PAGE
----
Note: If more than one timestamping service is configured, the security server will try to get a timestamp from the topmost service in the table, moving down to the next service if the try was unsuccessful. The failover covers both connection and timestamp response verification issues. For example, security server is not able to establish a connection to a timestamping service because of a misconfigured firewall, or verification of a timestamp response fails because of the sign certificate of the timestamping service is changed.

10.3 Changing the Internal TLS Key and Certificate

Access rights: Security Officer, System Administrator

To change the security server's internal TLS key and certificate, follow these steps.

  1. On the Navigation tabs, select Keys and Certificates

  2. In the opening view, select SECURITY SERVER TLS KEY tab

  3. In the opening view, click GENERATE KEY and in the dialog that opens, click CONFIRM.

    The security server generates a key used for communication with the client information systems, and the corresponding self-signed certificate. The security server's certificate fingerprint will also change. The security server's domain name is saved to the certificate's Common Name field, and the internal IP address to the subjectAltName extension field.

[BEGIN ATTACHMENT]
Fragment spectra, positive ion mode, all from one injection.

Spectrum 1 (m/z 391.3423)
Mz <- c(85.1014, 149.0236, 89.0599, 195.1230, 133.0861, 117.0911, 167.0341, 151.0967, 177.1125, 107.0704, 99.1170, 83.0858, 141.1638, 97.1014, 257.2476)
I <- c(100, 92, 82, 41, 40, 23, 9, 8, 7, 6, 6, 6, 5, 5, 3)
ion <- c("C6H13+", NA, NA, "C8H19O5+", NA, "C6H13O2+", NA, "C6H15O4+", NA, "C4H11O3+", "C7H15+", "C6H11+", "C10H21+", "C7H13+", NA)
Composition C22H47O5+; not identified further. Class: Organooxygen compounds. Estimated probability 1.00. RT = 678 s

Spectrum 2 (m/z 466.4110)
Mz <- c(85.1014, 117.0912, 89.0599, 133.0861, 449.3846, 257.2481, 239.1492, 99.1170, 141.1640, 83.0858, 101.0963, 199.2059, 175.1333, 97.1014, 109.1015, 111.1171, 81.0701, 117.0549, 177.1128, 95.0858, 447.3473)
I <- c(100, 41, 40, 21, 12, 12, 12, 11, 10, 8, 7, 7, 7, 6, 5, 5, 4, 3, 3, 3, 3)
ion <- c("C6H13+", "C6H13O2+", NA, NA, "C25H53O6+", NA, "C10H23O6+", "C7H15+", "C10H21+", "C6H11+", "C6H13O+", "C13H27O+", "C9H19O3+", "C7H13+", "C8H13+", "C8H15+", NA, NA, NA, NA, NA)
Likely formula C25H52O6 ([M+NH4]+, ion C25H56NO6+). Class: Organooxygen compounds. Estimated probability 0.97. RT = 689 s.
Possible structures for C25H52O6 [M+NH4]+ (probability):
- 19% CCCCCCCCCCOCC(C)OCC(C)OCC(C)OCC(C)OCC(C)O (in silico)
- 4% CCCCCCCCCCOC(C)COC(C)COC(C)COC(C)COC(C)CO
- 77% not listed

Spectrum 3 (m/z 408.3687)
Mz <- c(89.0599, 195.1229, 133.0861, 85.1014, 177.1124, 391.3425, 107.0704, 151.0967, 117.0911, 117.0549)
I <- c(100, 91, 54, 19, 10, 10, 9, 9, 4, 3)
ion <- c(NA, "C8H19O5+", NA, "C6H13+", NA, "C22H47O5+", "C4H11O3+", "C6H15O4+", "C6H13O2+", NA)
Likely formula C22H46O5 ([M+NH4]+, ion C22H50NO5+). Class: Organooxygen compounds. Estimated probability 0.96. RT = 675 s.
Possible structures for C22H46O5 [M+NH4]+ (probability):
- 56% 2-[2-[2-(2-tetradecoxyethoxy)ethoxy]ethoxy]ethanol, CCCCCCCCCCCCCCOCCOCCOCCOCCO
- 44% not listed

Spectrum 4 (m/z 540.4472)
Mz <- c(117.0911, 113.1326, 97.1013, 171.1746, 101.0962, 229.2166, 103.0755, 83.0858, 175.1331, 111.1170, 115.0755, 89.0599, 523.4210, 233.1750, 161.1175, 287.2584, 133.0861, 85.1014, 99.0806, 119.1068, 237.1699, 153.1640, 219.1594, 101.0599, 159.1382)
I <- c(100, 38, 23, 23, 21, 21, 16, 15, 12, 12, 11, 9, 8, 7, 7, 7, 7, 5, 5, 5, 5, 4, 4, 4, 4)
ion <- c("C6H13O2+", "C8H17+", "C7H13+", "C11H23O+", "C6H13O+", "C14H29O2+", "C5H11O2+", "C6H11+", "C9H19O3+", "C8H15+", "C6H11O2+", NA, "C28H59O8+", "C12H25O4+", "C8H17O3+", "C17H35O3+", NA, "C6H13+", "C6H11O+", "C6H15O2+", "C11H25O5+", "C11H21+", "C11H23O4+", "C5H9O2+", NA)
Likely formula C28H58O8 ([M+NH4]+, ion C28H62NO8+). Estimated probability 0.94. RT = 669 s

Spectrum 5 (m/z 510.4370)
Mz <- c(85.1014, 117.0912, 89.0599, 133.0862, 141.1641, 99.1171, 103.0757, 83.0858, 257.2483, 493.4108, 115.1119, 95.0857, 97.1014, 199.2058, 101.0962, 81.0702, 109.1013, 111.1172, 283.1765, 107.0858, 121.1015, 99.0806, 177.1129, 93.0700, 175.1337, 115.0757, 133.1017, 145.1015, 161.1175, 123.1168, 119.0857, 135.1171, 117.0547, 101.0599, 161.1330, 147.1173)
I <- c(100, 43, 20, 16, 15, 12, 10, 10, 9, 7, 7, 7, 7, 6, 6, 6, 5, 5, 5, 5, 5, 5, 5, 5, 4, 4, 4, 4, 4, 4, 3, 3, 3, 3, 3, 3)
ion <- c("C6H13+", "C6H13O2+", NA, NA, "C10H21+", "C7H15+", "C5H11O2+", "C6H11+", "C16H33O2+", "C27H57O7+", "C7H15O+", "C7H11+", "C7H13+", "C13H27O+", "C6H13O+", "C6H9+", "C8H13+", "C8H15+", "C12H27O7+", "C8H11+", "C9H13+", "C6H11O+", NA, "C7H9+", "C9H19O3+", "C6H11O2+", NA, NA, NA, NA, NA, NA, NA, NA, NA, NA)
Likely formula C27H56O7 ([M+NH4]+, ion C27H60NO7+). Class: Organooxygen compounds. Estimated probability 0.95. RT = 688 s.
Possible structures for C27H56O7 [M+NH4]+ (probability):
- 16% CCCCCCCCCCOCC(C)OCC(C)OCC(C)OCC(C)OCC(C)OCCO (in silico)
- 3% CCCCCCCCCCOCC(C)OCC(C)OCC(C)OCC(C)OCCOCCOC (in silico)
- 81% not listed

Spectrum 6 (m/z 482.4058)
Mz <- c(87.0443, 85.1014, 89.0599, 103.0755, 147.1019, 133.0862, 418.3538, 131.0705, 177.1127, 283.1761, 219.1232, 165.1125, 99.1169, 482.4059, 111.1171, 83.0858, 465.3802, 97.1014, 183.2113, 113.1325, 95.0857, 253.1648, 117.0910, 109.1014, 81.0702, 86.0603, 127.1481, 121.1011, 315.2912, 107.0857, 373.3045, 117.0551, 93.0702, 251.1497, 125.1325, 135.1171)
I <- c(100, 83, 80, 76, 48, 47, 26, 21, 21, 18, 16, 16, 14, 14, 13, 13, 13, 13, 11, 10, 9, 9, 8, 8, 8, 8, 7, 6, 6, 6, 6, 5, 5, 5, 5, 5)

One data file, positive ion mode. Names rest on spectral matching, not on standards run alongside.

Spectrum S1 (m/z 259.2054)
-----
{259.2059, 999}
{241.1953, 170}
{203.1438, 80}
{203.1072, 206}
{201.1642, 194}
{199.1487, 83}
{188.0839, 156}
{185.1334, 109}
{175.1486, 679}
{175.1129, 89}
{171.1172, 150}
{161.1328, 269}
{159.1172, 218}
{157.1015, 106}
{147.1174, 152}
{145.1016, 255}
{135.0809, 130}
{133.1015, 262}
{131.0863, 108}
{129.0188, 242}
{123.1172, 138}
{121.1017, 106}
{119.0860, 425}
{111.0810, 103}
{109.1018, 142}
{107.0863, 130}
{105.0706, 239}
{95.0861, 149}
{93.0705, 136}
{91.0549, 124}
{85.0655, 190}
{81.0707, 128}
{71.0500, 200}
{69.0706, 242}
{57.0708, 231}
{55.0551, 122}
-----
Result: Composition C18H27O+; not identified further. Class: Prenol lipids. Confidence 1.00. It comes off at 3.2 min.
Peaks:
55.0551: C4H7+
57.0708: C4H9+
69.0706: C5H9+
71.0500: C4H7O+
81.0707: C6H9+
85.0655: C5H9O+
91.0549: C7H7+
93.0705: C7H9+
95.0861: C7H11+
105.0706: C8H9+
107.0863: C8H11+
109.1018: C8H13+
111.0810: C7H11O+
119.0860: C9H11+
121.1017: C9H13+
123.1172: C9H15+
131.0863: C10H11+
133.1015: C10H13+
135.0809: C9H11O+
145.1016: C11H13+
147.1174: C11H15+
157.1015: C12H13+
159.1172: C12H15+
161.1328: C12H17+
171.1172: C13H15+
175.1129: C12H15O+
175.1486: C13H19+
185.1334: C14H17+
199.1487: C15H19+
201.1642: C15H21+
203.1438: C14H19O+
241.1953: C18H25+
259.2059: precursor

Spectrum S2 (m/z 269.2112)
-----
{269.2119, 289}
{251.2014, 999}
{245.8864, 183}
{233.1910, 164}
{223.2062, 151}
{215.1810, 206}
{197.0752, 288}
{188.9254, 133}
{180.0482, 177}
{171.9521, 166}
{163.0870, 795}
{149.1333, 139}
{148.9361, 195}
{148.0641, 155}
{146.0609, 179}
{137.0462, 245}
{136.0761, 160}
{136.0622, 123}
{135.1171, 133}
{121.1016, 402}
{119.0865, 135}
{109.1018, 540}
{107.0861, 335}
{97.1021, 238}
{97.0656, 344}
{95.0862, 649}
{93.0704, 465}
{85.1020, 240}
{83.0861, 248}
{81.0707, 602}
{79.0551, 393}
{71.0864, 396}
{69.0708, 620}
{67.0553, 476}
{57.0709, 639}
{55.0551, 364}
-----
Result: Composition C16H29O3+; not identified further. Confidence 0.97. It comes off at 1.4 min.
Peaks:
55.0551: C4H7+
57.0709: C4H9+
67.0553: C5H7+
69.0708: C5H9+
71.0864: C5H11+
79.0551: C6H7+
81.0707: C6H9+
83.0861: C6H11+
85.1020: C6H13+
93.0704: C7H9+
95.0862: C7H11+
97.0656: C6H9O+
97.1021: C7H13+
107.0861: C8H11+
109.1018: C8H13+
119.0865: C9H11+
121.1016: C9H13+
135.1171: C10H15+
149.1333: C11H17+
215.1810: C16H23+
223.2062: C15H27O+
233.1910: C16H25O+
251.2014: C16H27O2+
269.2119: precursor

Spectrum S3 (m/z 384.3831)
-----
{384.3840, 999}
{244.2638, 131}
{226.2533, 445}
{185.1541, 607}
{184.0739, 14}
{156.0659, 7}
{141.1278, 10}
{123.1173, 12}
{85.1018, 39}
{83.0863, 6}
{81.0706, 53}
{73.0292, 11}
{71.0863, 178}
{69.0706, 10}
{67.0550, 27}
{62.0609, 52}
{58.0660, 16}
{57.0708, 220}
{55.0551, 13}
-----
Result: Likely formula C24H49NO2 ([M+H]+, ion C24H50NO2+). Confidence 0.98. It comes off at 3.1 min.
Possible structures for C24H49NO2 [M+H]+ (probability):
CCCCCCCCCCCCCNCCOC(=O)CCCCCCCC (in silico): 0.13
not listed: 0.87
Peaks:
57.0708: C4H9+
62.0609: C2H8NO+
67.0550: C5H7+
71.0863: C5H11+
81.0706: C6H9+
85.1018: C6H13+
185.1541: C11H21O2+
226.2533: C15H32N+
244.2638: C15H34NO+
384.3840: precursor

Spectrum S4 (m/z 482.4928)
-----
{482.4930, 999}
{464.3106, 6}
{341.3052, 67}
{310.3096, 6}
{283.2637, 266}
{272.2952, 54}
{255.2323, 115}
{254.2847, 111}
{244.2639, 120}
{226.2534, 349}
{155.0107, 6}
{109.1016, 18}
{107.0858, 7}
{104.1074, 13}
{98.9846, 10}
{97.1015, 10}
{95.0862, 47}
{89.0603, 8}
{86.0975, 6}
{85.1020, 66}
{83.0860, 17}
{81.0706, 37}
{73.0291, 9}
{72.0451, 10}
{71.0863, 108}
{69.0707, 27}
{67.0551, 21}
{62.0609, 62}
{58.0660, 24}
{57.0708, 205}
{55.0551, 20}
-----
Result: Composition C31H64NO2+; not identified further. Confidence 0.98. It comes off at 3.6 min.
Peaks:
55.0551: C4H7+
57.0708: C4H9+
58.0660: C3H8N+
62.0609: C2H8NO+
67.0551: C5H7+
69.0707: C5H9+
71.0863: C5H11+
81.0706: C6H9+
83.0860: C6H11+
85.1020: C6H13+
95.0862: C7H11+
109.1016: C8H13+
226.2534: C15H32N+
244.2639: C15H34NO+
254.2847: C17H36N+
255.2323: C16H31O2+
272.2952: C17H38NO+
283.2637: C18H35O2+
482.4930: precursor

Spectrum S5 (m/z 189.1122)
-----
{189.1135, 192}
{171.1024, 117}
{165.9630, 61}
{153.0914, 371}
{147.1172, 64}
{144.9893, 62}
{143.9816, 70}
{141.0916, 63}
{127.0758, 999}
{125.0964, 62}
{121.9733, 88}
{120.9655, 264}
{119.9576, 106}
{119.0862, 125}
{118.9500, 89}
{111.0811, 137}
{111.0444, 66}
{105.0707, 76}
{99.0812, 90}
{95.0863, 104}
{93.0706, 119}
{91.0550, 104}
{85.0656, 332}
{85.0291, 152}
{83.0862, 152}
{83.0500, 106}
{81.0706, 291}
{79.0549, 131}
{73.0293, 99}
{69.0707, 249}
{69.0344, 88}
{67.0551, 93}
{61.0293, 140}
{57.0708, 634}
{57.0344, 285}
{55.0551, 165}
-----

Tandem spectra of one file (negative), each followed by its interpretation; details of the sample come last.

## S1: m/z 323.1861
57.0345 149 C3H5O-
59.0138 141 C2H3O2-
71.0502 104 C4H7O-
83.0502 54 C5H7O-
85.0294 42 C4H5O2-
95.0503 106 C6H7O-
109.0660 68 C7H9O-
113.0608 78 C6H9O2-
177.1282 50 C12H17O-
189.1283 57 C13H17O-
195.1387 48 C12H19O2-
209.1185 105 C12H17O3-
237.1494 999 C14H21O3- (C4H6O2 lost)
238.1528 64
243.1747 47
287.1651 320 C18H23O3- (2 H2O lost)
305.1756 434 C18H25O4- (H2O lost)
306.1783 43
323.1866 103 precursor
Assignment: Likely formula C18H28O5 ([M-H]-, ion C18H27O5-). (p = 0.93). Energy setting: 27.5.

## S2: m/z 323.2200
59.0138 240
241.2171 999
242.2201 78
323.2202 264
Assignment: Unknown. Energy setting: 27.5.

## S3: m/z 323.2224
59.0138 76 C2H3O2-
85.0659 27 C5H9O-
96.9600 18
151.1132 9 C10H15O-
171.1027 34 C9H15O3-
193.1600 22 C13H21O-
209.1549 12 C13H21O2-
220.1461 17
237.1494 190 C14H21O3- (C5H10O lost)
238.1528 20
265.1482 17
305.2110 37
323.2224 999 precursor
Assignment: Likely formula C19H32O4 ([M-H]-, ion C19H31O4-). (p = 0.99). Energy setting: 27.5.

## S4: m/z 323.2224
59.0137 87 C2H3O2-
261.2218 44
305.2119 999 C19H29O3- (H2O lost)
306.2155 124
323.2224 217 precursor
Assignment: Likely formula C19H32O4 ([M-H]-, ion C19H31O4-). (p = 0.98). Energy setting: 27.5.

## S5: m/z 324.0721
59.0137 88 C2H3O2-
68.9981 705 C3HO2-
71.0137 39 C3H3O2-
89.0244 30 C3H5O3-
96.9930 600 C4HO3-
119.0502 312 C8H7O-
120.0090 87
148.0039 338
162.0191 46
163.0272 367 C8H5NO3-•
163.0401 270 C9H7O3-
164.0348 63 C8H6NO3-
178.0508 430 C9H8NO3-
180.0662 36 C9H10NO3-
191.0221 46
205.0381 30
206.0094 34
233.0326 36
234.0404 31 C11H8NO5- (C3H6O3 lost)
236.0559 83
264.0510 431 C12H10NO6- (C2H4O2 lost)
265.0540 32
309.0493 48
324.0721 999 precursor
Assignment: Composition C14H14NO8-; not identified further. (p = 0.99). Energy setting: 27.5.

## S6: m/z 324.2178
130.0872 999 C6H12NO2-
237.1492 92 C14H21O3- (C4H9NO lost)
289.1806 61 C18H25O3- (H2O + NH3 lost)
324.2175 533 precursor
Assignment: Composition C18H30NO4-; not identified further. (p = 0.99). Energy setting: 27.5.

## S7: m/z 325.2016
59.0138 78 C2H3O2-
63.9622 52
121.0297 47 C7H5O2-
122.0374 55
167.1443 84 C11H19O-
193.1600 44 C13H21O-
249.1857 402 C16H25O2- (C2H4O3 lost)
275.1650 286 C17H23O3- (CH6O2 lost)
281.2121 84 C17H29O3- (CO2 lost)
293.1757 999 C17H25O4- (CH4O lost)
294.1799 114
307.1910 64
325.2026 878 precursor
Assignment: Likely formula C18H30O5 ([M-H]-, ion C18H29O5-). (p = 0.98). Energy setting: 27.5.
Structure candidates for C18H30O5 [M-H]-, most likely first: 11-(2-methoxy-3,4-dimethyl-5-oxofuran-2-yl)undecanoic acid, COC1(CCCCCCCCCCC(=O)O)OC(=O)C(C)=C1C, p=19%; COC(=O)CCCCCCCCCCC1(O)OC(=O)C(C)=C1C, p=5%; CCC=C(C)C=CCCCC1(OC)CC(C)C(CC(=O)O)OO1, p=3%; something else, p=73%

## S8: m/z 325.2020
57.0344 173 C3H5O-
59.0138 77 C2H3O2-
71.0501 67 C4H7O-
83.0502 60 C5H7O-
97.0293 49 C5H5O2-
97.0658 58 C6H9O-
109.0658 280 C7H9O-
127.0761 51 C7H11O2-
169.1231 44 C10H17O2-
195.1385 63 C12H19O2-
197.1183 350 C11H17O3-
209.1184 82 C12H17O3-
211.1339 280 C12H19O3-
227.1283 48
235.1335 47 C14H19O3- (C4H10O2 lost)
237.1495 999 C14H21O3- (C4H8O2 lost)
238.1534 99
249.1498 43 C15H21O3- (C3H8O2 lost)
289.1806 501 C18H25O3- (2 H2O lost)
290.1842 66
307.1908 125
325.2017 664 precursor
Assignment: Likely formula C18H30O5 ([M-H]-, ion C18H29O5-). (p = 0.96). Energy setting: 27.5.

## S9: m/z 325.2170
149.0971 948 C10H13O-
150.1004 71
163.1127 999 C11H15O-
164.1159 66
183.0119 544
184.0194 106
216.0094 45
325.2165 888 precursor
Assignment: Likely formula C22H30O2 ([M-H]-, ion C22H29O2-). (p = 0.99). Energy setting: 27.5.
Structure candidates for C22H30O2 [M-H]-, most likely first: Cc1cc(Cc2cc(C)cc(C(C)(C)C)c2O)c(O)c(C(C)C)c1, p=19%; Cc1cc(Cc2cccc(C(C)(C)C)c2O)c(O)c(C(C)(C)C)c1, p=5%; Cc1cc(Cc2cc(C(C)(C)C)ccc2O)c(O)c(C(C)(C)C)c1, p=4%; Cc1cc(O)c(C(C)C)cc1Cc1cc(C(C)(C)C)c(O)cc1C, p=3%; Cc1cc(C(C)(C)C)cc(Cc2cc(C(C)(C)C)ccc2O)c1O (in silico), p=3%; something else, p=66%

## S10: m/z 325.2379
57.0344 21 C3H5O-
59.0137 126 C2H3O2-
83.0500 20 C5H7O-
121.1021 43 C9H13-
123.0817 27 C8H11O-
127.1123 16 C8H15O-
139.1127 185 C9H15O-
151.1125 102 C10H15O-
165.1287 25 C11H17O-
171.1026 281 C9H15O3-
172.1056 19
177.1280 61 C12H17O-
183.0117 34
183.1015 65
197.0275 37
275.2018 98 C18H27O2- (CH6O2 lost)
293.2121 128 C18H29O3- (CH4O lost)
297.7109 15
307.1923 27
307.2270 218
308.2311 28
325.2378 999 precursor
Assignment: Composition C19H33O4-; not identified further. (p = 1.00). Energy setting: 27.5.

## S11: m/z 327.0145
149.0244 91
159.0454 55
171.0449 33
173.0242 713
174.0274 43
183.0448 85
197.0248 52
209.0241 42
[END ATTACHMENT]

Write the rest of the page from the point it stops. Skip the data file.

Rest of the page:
To generate a new certificate request, follow these steps.

  1. On the Navigation tabs, select KEYS AND CERTIFICATES

  2. In the opening view, select SECURITY SERVER TLS KEY tab

  3. In the "TLS Key and Certificate" section, at the end of the key row, click Generate CSR

  4. In the opening view, input the Distinguished Name and click GENERATE CSR. Save the certificate request file to the local file system and click DONE.

    The security server generates a certificate request using the current key and the provided Distinguished Name.

To import a new TLS certificate, follow these steps.

  1. On the Navigation tabs, select KEYS AND CERTIFICATES

  2. In the opening view, select SECURITY SERVER TLS KEY tab